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Is there a simple way to form a new colormap by stacking together two existing ones?

What I'm trying to achieve is to make yet another color-coded scatter plot, where the color-mapped variable varies from large negative to large positive values, and I'd like to tone down the values around zero --- basically, I'd like to be able to pick colors from a stock colormap (say, cm.Blues_r) for negative values of the color-mapped variable, and from a different one (say, cm.Oranges) for positive values of that variable.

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2 Answers 2

up vote 1 down vote accepted

This isn't tested, but as a first pass I would try making a simple sub-class of colors.Colormap.

class split_cmap(colors.Colormap):
    def __init__(self, cmap_a, cmap_b, split=.5):
        '''Makes a split color map cmap_a is the low range, 
           cmap_b is the high range
           split is where to break the range
        '''
        self.cmap_a, self.cmap_b = cmap_a, cmap_b
        self.split = split

    def __call__(self, v):
        if v < self.split:
            return self.cmap_a(v) 
            # or you might want to use v / self.split
        else:
            return self.cmap_b(v) 
            # or you might want to use (v - self.split) / (1 - self.split)

    def set_bad(self,*args, **kwargs):
        self.cmap_a.set_bad(*args, **kwargs)
        self.cmap_b.set_bad(*args, **kwargs)

    def set_over(self, *args, **kwargs):
        self.cmap_a.set_over(*args, **kwargs) # not really needed
        self.cmap_b.set_over(*args, **kwargs)

    def set_under(self, *args, **kwargs):
        self.cmap_a.set_under(*args, **kwargs)
        self.cmap_b.set_under(*args, **kwargs) # not really needed

    def is_gray(self):
        return False

colors.Colormap class definition.

You are going to need to dig into the Normalize classes as well. The color maps only know about [0, 1], so you will have to make sure that your norm maps to .5 where you want the change over to happen.

You could probably generalize this to take a list of maps and split points and have as many color maps as you want. This also needs all manner of sanity checks.

If you re-normalize the input, you could also use this to make a periodic version of any existing color map by passing it the color map and it's reversed partner.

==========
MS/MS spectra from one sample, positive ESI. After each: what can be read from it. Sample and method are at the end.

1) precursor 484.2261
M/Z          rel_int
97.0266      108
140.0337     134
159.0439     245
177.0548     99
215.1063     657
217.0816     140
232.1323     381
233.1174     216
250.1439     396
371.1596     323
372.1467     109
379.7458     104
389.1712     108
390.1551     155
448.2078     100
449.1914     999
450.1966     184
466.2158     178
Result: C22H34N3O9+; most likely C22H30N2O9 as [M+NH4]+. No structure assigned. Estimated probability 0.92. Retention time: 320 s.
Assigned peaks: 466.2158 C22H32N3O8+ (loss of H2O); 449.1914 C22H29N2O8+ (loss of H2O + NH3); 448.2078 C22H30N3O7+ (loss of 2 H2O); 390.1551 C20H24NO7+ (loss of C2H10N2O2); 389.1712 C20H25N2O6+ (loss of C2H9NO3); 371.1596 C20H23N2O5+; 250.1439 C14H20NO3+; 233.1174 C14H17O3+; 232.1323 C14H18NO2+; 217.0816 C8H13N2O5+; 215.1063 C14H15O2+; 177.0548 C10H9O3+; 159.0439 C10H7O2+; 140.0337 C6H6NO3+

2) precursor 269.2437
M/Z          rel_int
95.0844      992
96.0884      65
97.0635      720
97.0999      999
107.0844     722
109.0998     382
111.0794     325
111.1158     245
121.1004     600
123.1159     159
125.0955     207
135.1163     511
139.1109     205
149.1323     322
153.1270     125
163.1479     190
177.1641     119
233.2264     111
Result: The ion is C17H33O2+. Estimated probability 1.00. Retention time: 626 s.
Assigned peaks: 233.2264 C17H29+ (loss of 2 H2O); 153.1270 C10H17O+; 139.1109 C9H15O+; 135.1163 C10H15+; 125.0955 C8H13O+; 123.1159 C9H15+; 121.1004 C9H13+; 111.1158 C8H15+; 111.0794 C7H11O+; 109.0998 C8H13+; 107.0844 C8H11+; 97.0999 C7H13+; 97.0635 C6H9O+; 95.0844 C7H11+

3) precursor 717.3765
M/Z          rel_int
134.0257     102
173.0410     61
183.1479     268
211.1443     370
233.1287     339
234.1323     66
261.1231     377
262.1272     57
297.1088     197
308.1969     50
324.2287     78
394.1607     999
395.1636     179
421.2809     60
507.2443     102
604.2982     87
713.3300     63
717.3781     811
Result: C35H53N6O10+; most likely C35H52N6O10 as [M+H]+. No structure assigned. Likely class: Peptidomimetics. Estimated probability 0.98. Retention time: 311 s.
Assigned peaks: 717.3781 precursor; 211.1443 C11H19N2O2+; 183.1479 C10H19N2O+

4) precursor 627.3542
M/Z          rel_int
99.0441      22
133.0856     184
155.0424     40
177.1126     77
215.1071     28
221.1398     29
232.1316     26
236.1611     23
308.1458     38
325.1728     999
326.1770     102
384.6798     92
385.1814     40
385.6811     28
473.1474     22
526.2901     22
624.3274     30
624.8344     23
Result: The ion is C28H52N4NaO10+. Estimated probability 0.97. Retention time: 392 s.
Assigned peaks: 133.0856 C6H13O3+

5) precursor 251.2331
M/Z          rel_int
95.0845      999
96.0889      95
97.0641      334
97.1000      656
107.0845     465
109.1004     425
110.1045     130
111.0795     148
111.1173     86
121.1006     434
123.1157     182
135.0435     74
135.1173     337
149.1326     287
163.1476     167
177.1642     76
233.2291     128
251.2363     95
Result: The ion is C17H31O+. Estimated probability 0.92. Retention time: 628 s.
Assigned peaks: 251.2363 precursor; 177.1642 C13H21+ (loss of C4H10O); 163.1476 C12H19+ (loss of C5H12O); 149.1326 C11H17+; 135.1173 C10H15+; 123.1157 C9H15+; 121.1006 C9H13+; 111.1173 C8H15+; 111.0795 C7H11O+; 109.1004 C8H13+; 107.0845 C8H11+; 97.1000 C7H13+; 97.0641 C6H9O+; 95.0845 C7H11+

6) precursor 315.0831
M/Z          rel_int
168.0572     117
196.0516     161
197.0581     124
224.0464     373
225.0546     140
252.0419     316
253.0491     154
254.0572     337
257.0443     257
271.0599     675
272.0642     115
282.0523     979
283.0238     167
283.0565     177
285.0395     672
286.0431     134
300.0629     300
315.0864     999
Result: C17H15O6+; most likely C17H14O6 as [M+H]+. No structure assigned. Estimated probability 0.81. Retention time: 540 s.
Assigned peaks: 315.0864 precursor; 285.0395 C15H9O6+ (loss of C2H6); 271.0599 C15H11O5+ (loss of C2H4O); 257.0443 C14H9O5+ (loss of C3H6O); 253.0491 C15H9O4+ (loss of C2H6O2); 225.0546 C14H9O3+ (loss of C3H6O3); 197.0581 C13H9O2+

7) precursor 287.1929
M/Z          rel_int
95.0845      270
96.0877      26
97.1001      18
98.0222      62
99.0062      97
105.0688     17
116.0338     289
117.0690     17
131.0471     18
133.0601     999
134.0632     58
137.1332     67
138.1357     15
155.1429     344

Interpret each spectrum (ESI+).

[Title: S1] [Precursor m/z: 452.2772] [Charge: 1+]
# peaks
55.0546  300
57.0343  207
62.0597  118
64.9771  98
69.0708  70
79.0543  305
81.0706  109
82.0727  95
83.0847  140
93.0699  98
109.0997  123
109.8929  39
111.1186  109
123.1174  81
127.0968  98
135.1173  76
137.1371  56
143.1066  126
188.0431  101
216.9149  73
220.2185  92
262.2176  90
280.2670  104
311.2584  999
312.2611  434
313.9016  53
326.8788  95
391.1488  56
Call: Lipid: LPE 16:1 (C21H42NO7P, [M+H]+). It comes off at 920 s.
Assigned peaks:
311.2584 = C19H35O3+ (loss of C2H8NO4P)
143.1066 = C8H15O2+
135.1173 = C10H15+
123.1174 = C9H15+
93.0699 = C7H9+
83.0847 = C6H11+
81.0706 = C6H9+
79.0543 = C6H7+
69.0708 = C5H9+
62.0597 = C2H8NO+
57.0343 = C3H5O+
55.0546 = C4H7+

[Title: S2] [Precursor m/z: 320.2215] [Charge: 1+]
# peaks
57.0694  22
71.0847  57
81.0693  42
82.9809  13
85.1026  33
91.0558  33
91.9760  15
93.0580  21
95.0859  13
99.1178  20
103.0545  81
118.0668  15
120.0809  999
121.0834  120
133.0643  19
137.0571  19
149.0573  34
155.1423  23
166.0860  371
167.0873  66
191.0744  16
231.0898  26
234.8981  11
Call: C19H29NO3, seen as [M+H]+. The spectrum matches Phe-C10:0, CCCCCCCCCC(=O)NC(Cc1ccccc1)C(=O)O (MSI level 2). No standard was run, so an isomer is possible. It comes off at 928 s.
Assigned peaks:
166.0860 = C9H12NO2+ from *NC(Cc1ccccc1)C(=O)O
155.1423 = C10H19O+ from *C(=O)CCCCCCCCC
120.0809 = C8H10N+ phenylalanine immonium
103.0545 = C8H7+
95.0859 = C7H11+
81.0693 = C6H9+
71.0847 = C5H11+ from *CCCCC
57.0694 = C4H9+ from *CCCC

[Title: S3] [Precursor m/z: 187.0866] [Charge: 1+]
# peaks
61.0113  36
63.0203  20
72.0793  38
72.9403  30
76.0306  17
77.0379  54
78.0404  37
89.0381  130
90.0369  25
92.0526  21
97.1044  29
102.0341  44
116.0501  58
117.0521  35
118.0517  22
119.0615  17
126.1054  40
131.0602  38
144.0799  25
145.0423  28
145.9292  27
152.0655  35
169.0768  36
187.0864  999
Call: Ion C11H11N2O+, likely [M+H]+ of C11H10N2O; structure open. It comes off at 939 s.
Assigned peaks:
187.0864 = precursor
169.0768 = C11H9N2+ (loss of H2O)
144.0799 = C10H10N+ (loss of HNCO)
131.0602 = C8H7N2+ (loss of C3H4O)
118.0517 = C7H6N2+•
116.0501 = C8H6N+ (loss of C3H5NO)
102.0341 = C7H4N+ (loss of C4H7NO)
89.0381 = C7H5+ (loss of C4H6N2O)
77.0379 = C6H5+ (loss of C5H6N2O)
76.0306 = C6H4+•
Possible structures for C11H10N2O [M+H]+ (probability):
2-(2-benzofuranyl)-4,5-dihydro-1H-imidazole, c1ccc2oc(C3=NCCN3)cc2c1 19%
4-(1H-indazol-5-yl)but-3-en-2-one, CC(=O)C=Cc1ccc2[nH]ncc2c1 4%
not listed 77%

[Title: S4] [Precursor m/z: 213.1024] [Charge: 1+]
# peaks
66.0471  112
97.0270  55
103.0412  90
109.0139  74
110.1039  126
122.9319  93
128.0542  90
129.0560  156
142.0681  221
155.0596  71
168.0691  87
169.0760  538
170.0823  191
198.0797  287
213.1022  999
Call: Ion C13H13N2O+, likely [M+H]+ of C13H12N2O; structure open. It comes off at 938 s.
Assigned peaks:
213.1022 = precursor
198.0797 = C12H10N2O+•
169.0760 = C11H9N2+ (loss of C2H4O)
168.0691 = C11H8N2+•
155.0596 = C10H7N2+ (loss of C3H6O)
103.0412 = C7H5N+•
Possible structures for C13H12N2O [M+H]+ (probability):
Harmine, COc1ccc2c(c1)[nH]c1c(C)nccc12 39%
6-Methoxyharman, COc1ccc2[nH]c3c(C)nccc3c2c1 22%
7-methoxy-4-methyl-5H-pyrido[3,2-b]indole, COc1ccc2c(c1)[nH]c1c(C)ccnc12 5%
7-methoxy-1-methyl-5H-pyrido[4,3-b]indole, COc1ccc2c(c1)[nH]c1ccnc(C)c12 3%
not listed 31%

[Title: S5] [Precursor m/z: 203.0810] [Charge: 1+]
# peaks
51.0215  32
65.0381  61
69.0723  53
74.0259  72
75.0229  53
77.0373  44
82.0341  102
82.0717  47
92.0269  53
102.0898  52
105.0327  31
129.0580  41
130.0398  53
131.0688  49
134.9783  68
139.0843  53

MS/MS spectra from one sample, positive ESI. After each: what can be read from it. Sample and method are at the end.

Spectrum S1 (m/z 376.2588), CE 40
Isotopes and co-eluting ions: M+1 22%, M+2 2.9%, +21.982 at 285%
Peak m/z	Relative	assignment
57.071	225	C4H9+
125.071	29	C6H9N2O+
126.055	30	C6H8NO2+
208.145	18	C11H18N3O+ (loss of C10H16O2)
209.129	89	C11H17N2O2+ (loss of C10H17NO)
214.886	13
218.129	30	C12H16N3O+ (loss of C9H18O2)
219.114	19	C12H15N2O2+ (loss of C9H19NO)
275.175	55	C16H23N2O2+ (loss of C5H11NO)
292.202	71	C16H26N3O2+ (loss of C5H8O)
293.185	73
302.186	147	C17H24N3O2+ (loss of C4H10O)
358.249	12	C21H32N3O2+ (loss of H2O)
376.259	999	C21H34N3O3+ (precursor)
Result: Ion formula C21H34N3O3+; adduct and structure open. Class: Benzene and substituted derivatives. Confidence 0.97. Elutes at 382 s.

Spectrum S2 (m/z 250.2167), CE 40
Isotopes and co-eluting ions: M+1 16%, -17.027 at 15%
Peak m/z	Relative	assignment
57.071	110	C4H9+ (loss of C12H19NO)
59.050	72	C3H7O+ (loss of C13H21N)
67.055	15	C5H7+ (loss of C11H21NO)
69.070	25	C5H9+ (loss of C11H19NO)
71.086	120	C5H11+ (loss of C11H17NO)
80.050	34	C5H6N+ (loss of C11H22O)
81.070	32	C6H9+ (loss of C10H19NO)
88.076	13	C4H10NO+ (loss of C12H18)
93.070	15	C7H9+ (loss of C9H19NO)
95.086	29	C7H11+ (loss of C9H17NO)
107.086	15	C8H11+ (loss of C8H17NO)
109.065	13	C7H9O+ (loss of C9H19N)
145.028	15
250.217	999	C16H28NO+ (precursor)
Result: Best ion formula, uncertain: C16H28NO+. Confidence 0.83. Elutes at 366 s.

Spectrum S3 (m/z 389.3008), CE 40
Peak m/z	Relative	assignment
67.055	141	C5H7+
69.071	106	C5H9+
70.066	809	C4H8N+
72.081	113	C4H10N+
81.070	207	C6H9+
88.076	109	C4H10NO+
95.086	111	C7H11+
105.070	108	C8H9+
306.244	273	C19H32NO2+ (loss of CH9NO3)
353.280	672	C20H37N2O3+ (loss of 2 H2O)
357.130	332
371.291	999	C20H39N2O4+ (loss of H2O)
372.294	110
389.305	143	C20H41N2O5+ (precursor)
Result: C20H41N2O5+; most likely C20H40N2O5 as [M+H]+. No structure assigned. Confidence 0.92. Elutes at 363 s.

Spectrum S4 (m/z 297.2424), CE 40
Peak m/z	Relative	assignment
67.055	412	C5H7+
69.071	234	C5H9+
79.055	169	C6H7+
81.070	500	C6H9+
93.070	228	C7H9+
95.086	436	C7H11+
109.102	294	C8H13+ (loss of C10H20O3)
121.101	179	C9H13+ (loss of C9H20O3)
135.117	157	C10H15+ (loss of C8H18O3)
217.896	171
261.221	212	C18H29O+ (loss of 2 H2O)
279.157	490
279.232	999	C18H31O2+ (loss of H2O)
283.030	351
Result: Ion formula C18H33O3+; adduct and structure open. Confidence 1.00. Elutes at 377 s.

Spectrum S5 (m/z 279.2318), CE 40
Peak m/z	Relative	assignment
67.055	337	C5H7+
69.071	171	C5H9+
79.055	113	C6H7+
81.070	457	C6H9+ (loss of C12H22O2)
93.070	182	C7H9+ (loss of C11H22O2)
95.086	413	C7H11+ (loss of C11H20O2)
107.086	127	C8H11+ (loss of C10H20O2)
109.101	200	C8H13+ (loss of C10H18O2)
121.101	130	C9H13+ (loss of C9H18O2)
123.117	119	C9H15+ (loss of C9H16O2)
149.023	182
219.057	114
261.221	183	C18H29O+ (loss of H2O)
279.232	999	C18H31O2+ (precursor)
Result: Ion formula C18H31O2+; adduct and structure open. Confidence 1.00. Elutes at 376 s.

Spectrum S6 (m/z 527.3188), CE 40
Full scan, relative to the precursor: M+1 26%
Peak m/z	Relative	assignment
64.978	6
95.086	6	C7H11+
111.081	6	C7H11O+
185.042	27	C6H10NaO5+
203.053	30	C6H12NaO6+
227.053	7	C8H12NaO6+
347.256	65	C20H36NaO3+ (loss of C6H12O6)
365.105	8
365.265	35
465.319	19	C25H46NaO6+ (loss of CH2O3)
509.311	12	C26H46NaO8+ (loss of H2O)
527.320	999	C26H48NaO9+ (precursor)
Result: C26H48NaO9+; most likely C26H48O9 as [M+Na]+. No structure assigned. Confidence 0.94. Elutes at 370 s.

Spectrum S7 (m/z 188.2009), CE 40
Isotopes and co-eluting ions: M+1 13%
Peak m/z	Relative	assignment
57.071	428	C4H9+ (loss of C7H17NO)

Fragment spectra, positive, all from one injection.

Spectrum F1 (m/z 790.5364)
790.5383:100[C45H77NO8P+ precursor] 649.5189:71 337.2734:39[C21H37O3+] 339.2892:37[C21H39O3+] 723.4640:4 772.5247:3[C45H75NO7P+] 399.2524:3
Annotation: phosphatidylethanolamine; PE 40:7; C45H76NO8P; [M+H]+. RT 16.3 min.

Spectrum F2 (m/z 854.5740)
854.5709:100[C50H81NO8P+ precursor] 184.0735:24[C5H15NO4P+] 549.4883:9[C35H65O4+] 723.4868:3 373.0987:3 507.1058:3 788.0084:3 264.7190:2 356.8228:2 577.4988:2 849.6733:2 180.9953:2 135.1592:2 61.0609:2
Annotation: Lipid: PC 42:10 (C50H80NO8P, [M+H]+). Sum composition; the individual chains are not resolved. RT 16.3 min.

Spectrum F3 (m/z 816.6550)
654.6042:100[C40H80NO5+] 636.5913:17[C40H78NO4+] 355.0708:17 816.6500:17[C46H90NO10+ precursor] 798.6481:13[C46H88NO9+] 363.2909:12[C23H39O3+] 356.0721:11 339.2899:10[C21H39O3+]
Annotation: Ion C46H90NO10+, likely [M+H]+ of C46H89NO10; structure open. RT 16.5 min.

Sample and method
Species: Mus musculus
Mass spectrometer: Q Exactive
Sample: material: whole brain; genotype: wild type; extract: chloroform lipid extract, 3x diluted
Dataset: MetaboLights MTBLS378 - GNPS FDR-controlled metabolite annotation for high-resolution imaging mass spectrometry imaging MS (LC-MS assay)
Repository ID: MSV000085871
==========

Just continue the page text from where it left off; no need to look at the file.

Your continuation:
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That's been an awesome starting point, thanks whole lot! –  ev-br Mar 17 '13 at 23:46

I think it is simpler to make the colormap yourself, especially when so few colors are involved. This one is orange-white-blue.

cdict = {'red':   [ (0.0,   0.0, 0.0),
                    (0.475, 1.0, 1.0),
                    (0.525, 1.0, 1.0),
                    (1.0,   1.0, 1.0)
                  ],
         'green': [ (0.0,   0.0, 0.0),
                    (0.475, 1.0, 1.0),
                    (0.525, 1.0, 1.0),
                    (1.0,   0.65, 0.0)
                  ],
         'blue':  [ (0.0,   1.0, 1.0),
                    (0.475, 1.0, 1.0),
                    (0.525, 1.0, 1.0),
                    (1.0,   0.0, 0.0)
                  ]
}
rwb_cmap = matplotlib.colors.LinearSegmentedColormap(name = 'rwb_colormap', colors = cdict, N = 256)

A colormap is a dictionary for the RGB values. For each color, a list of tupples gives the different segments. Each segment is a point along the z-axis, ranging from 0 to 1. The colors for the levels is interpolated from these segments.

segment z-axis  end      start
i       z[i]    v0[i]    v1[i]
i+1     z[i+1]  v0[i+1]  v1[i+1]   
i+2     z[i+2]  v0[i+2]  v1[i+2]   

Levels between z[i] and z[i+1] will have colors between v1[i] and v0[i+1] etc. This makes it possible to 'jump' colors. v0[0] and v1[-1] are not used. You can use as many segments as you want. (adapted from here: http://matplotlib.org/api/colors_api.html#matplotlib.colors.LinearSegmentedColormap)

N is the number of quantization levels. So for N = 256 it will interpolate the map for 256 levels. I use 256 out of laziness. I guess you have to be careful when you set N = 6 and you make 4 contours.

The 0.475 and 0.525 are to ensure that the middle contour is truly white. For the levels [-1.5, -0.5, 0.5, 1.5] the fill is now orange-white-blue. If I had used 0.5 instead the middle level would be an interpolation of blue-ish and orange-ish.

The RGB code for orange is 255-165-0 or 1-0.65-0 if the scale is 0-1.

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Well, I wanted to have was flexibility based on the already existing work, but OK, if we're at it, would you please explain 1) why 0.475 and 0.525, 2) why 3x4 lists, 3) why 0.65 and 4) why 256. Can make it a separate question if that'd be an extra incentive. –  ev-br Mar 14 '13 at 9:32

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